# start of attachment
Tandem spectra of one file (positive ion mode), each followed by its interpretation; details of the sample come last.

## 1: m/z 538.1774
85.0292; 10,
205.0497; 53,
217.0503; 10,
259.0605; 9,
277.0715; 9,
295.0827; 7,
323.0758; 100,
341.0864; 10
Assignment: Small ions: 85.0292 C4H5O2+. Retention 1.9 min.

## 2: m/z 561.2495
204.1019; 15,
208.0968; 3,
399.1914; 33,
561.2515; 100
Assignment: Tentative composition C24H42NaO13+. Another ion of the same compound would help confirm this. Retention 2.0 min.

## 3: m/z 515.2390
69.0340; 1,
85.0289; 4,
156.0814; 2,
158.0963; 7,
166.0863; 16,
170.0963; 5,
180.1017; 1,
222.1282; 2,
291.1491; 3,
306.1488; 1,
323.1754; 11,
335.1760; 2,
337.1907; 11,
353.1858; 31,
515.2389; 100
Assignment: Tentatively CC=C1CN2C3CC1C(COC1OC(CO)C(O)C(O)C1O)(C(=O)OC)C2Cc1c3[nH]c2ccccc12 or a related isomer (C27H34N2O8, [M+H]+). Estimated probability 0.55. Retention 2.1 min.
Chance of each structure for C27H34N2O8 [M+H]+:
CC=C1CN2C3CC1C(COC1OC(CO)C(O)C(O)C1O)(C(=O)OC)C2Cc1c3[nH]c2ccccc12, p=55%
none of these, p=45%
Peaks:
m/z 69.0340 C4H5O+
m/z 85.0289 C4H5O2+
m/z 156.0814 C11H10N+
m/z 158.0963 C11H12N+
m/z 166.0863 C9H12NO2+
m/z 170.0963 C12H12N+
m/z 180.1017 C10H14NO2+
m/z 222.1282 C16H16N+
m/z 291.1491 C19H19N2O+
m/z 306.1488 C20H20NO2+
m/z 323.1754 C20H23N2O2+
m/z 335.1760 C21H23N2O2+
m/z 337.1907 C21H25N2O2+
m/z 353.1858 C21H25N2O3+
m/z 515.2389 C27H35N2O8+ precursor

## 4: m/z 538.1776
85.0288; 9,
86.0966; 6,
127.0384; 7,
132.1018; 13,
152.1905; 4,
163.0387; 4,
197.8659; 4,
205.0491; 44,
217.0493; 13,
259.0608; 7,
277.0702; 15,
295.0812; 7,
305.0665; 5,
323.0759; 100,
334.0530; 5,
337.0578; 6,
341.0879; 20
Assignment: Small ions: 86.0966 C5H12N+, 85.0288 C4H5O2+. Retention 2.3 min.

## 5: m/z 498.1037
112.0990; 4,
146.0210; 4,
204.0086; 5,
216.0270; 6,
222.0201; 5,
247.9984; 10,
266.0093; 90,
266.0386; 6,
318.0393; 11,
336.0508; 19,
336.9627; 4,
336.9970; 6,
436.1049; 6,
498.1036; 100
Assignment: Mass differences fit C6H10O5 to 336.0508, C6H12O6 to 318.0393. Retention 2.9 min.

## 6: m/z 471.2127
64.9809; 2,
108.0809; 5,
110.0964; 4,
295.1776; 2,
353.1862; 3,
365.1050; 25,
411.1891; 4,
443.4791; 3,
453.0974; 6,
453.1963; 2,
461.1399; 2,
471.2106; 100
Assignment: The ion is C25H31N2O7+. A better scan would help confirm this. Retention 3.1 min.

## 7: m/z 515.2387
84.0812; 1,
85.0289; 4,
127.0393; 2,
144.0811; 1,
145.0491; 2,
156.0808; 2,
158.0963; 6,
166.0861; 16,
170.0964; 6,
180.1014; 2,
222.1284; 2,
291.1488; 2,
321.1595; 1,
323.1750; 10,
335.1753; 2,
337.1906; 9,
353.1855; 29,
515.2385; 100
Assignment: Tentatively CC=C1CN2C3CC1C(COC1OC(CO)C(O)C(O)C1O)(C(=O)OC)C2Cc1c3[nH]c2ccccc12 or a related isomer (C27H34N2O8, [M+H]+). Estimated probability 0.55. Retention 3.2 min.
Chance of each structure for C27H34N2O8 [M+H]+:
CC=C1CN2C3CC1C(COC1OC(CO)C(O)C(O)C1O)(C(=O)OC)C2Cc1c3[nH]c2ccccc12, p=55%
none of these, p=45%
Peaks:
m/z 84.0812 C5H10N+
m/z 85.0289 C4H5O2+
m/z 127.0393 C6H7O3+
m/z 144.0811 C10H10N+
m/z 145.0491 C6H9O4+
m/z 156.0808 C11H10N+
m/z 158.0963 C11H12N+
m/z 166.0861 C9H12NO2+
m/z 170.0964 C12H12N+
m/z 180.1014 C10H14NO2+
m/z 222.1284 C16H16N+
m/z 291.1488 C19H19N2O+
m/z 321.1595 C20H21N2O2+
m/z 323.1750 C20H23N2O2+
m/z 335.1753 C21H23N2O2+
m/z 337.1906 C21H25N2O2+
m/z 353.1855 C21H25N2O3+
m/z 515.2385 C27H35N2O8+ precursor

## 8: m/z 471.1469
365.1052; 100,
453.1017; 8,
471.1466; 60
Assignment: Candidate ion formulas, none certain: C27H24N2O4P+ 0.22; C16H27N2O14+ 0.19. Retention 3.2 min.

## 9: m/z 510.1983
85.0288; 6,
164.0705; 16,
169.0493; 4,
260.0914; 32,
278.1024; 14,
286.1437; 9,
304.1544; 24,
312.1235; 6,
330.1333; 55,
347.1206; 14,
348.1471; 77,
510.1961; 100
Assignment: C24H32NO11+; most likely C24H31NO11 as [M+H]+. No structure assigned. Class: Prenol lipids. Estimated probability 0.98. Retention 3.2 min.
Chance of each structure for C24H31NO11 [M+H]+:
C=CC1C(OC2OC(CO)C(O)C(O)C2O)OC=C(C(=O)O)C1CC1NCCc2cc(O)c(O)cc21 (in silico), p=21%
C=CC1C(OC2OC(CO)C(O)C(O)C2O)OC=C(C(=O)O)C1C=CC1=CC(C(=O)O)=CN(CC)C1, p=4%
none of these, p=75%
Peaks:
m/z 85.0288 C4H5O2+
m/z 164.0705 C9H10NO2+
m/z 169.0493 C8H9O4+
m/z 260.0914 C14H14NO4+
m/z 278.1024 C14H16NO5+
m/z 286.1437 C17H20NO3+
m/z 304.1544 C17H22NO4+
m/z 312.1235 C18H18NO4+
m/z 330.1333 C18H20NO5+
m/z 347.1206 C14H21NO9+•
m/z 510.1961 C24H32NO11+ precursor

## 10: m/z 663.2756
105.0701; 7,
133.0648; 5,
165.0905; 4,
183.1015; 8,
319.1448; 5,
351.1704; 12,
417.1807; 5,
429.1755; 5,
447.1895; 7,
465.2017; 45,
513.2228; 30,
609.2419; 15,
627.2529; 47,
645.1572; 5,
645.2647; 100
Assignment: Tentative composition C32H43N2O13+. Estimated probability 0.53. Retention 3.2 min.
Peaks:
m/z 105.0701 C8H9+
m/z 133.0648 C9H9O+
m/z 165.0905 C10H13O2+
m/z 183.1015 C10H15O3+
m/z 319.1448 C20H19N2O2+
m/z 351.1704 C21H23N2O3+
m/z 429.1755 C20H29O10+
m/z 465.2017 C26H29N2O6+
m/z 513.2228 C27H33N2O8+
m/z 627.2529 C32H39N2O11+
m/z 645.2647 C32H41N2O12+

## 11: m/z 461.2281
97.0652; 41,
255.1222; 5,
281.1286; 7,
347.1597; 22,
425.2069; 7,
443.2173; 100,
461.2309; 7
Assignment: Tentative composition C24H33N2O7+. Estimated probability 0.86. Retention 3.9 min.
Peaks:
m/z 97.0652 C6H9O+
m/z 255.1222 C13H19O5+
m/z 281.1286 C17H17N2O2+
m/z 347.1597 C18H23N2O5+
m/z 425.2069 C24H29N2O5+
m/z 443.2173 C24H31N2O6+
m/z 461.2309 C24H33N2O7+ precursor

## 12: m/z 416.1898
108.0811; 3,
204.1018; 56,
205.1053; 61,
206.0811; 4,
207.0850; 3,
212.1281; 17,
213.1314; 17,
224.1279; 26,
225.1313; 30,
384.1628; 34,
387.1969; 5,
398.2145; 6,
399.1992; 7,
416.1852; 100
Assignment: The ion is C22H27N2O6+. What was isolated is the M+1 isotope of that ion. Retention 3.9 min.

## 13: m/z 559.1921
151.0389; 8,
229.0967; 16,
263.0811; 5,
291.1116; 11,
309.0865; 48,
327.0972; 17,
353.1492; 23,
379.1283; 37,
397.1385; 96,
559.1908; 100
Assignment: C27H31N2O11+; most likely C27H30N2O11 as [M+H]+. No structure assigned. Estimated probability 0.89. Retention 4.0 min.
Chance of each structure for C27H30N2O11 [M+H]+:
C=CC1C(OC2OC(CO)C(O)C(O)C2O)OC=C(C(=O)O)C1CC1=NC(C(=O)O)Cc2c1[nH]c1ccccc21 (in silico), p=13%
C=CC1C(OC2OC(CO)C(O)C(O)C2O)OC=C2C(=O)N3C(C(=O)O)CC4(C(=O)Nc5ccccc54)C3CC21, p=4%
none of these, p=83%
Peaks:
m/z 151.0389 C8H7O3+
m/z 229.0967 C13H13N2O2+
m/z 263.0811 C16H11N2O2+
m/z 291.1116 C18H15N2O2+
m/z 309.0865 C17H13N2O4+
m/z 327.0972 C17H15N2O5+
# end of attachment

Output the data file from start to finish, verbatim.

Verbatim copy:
Tandem spectra of one file (positive ion mode), each followed by its interpretation; details of the sample come last.

## 1: m/z 538.1774
85.0292; 10,
205.0497; 53,
217.0503; 10,
259.0605; 9,
277.0715; 9,
295.0827; 7,
323.0758; 100,
341.0864; 10
Assignment: Small ions: 85.0292 C4H5O2+. Retention 1.9 min.

## 2: m/z 561.2495
204.1019; 15,
208.0968; 3,
399.1914; 33,
561.2515; 100
Assignment: Tentative composition C24H42NaO13+. Another ion of the same compound would help confirm this. Retention 2.0 min.

## 3: m/z 515.2390
69.0340; 1,
85.0289; 4,
156.0814; 2,
158.0963; 7,
166.0863; 16,
170.0963; 5,
180.1017; 1,
222.1282; 2,
291.1491; 3,
306.1488; 1,
323.1754; 11,
335.1760; 2,
337.1907; 11,
353.1858; 31,
515.2389; 100
Assignment: Tentatively CC=C1CN2C3CC1C(COC1OC(CO)C(O)C(O)C1O)(C(=O)OC)C2Cc1c3[nH]c2ccccc12 or a related isomer (C27H34N2O8, [M+H]+). Estimated probability 0.55. Retention 2.1 min.
Chance of each structure for C27H34N2O8 [M+H]+:
CC=C1CN2C3CC1C(COC1OC(CO)C(O)C(O)C1O)(C(=O)OC)C2Cc1c3[nH]c2ccccc12, p=55%
none of these, p=45%
Peaks:
m/z 69.0340 C4H5O+
m/z 85.0289 C4H5O2+
m/z 156.0814 C11H10N+
m/z 158.0963 C11H12N+
m/z 166.0863 C9H12NO2+
m/z 170.0963 C12H12N+
m/z 180.1017 C10H14NO2+
m/z 222.1282 C16H16N+
m/z 291.1491 C19H19N2O+
m/z 306.1488 C20H20NO2+
m/z 323.1754 C20H23N2O2+
m/z 335.1760 C21H23N2O2+
m/z 337.1907 C21H25N2O2+
m/z 353.1858 C21H25N2O3+
m/z 515.2389 C27H35N2O8+ precursor

## 4: m/z 538.1776
85.0288; 9,
86.0966; 6,
127.0384; 7,
132.1018; 13,
152.1905; 4,
163.0387; 4,
197.8659; 4,
205.0491; 44,
217.0493; 13,
259.0608; 7,
277.0702; 15,
295.0812; 7,
305.0665; 5,
323.0759; 100,
334.0530; 5,
337.0578; 6,
341.0879; 20
Assignment: Small ions: 86.0966 C5H12N+, 85.0288 C4H5O2+. Retention 2.3 min.

## 5: m/z 498.1037
112.0990; 4,
146.0210; 4,
204.0086; 5,
216.0270; 6,
222.0201; 5,
247.9984; 10,
266.0093; 90,
266.0386; 6,
318.0393; 11,
336.0508; 19,
336.9627; 4,
336.9970; 6,
436.1049; 6,
498.1036; 100
Assignment: Mass differences fit C6H10O5 to 336.0508, C6H12O6 to 318.0393. Retention 2.9 min.

## 6: m/z 471.2127
64.9809; 2,
108.0809; 5,
110.0964; 4,
295.1776; 2,
353.1862; 3,
365.1050; 25,
411.1891; 4,
443.4791; 3,
453.0974; 6,
453.1963; 2,
461.1399; 2,
471.2106; 100
Assignment: The ion is C25H31N2O7+. A better scan would help confirm this. Retention 3.1 min.

## 7: m/z 515.2387
84.0812; 1,
85.0289; 4,
127.0393; 2,
144.0811; 1,
145.0491; 2,
156.0808; 2,
158.0963; 6,
166.0861; 16,
170.0964; 6,
180.1014; 2,
222.1284; 2,
291.1488; 2,
321.1595; 1,
323.1750; 10,
335.1753; 2,
337.1906; 9,
353.1855; 29,
515.2385; 100
Assignment: Tentatively CC=C1CN2C3CC1C(COC1OC(CO)C(O)C(O)C1O)(C(=O)OC)C2Cc1c3[nH]c2ccccc12 or a related isomer (C27H34N2O8, [M+H]+). Estimated probability 0.55. Retention 3.2 min.
Chance of each structure for C27H34N2O8 [M+H]+:
CC=C1CN2C3CC1C(COC1OC(CO)C(O)C(O)C1O)(C(=O)OC)C2Cc1c3[nH]c2ccccc12, p=55%
none of these, p=45%
Peaks:
m/z 84.0812 C5H10N+
m/z 85.0289 C4H5O2+
m/z 127.0393 C6H7O3+
m/z 144.0811 C10H10N+
m/z 145.0491 C6H9O4+
m/z 156.0808 C11H10N+
m/z 158.0963 C11H12N+
m/z 166.0861 C9H12NO2+
m/z 170.0964 C12H12N+
m/z 180.1014 C10H14NO2+
m/z 222.1284 C16H16N+
m/z 291.1488 C19H19N2O+
m/z 321.1595 C20H21N2O2+
m/z 323.1750 C20H23N2O2+
m/z 335.1753 C21H23N2O2+
m/z 337.1906 C21H25N2O2+
m/z 353.1855 C21H25N2O3+
m/z 515.2385 C27H35N2O8+ precursor

## 8: m/z 471.1469
365.1052; 100,
453.1017; 8,
471.1466; 60
Assignment: Candidate ion formulas, none certain: C27H24N2O4P+ 0.22; C16H27N2O14+ 0.19. Retention 3.2 min.

## 9: m/z 510.1983
85.0288; 6,
164.0705; 16,
169.0493; 4,
260.0914; 32,
278.1024; 14,
286.1437; 9,
304.1544; 24,
312.1235; 6,
330.1333; 55,
347.1206; 14,
348.1471; 77,
510.1961; 100
Assignment: C24H32NO11+; most likely C24H31NO11 as [M+H]+. No structure assigned. Class: Prenol lipids. Estimated probability 0.98. Retention 3.2 min.
Chance of each structure for C24H31NO11 [M+H]+:
C=CC1C(OC2OC(CO)C(O)C(O)C2O)OC=C(C(=O)O)C1CC1NCCc2cc(O)c(O)cc21 (in silico), p=21%
C=CC1C(OC2OC(CO)C(O)C(O)C2O)OC=C(C(=O)O)C1C=CC1=CC(C(=O)O)=CN(CC)C1, p=4%
none of these, p=75%
Peaks:
m/z 85.0288 C4H5O2+
m/z 164.0705 C9H10NO2+
m/z 169.0493 C8H9O4+
m/z 260.0914 C14H14NO4+
m/z 278.1024 C14H16NO5+
m/z 286.1437 C17H20NO3+
m/z 304.1544 C17H22NO4+
m/z 312.1235 C18H18NO4+
m/z 330.1333 C18H20NO5+
m/z 347.1206 C14H21NO9+•
m/z 510.1961 C24H32NO11+ precursor

## 10: m/z 663.2756
105.0701; 7,
133.0648; 5,
165.0905; 4,
183.1015; 8,
319.1448; 5,
351.1704; 12,
417.1807; 5,
429.1755; 5,
447.1895; 7,
465.2017; 45,
513.2228; 30,
609.2419; 15,
627.2529; 47,
645.1572; 5,
645.2647; 100
Assignment: Tentative composition C32H43N2O13+. Estimated probability 0.53. Retention 3.2 min.
Peaks:
m/z 105.0701 C8H9+
m/z 133.0648 C9H9O+
m/z 165.0905 C10H13O2+
m/z 183.1015 C10H15O3+
m/z 319.1448 C20H19N2O2+
m/z 351.1704 C21H23N2O3+
m/z 429.1755 C20H29O10+
m/z 465.2017 C26H29N2O6+
m/z 513.2228 C27H33N2O8+
m/z 627.2529 C32H39N2O11+
m/z 645.2647 C32H41N2O12+

## 11: m/z 461.2281
97.0652; 41,
255.1222; 5,
281.1286; 7,
347.1597; 22,
425.2069; 7,
443.2173; 100,
461.2309; 7
Assignment: Tentative composition C24H33N2O7+. Estimated probability 0.86. Retention 3.9 min.
Peaks:
m/z 97.0652 C6H9O+
m/z 255.1222 C13H19O5+
m/z 281.1286 C17H17N2O2+
m/z 347.1597 C18H23N2O5+
m/z 425.2069 C24H29N2O5+
m/z 443.2173 C24H31N2O6+
m/z 461.2309 C24H33N2O7+ precursor

## 12: m/z 416.1898
108.0811; 3,
204.1018; 56,
205.1053; 61,
206.0811; 4,
207.0850; 3,
212.1281; 17,
213.1314; 17,
224.1279; 26,
225.1313; 30,
384.1628; 34,
387.1969; 5,
398.2145; 6,
399.1992; 7,
416.1852; 100
Assignment: The ion is C22H27N2O6+. What was isolated is the M+1 isotope of that ion. Retention 3.9 min.

## 13: m/z 559.1921
151.0389; 8,
229.0967; 16,
263.0811; 5,
291.1116; 11,
309.0865; 48,
327.0972; 17,
353.1492; 23,
379.1283; 37,
397.1385; 96,
559.1908; 100
Assignment: C27H31N2O11+; most likely C27H30N2O11 as [M+H]+. No structure assigned. Estimated probability 0.89. Retention 4.0 min.
Chance of each structure for C27H30N2O11 [M+H]+:
C=CC1C(OC2OC(CO)C(O)C(O)C2O)OC=C(C(=O)O)C1CC1=NC(C(=O)O)Cc2c1[nH]c1ccccc21 (in silico), p=13%
C=CC1C(OC2OC(CO)C(O)C(O)C2O)OC=C2C(=O)N3C(C(=O)O)CC4(C(=O)Nc5ccccc54)C3CC21, p=4%
none of these, p=83%
Peaks:
m/z 151.0389 C8H7O3+
m/z 229.0967 C13H13N2O2+
m/z 263.0811 C16H11N2O2+
m/z 291.1116 C18H15N2O2+
m/z 309.0865 C17H13N2O4+
m/z 327.0972 C17H15N2O5+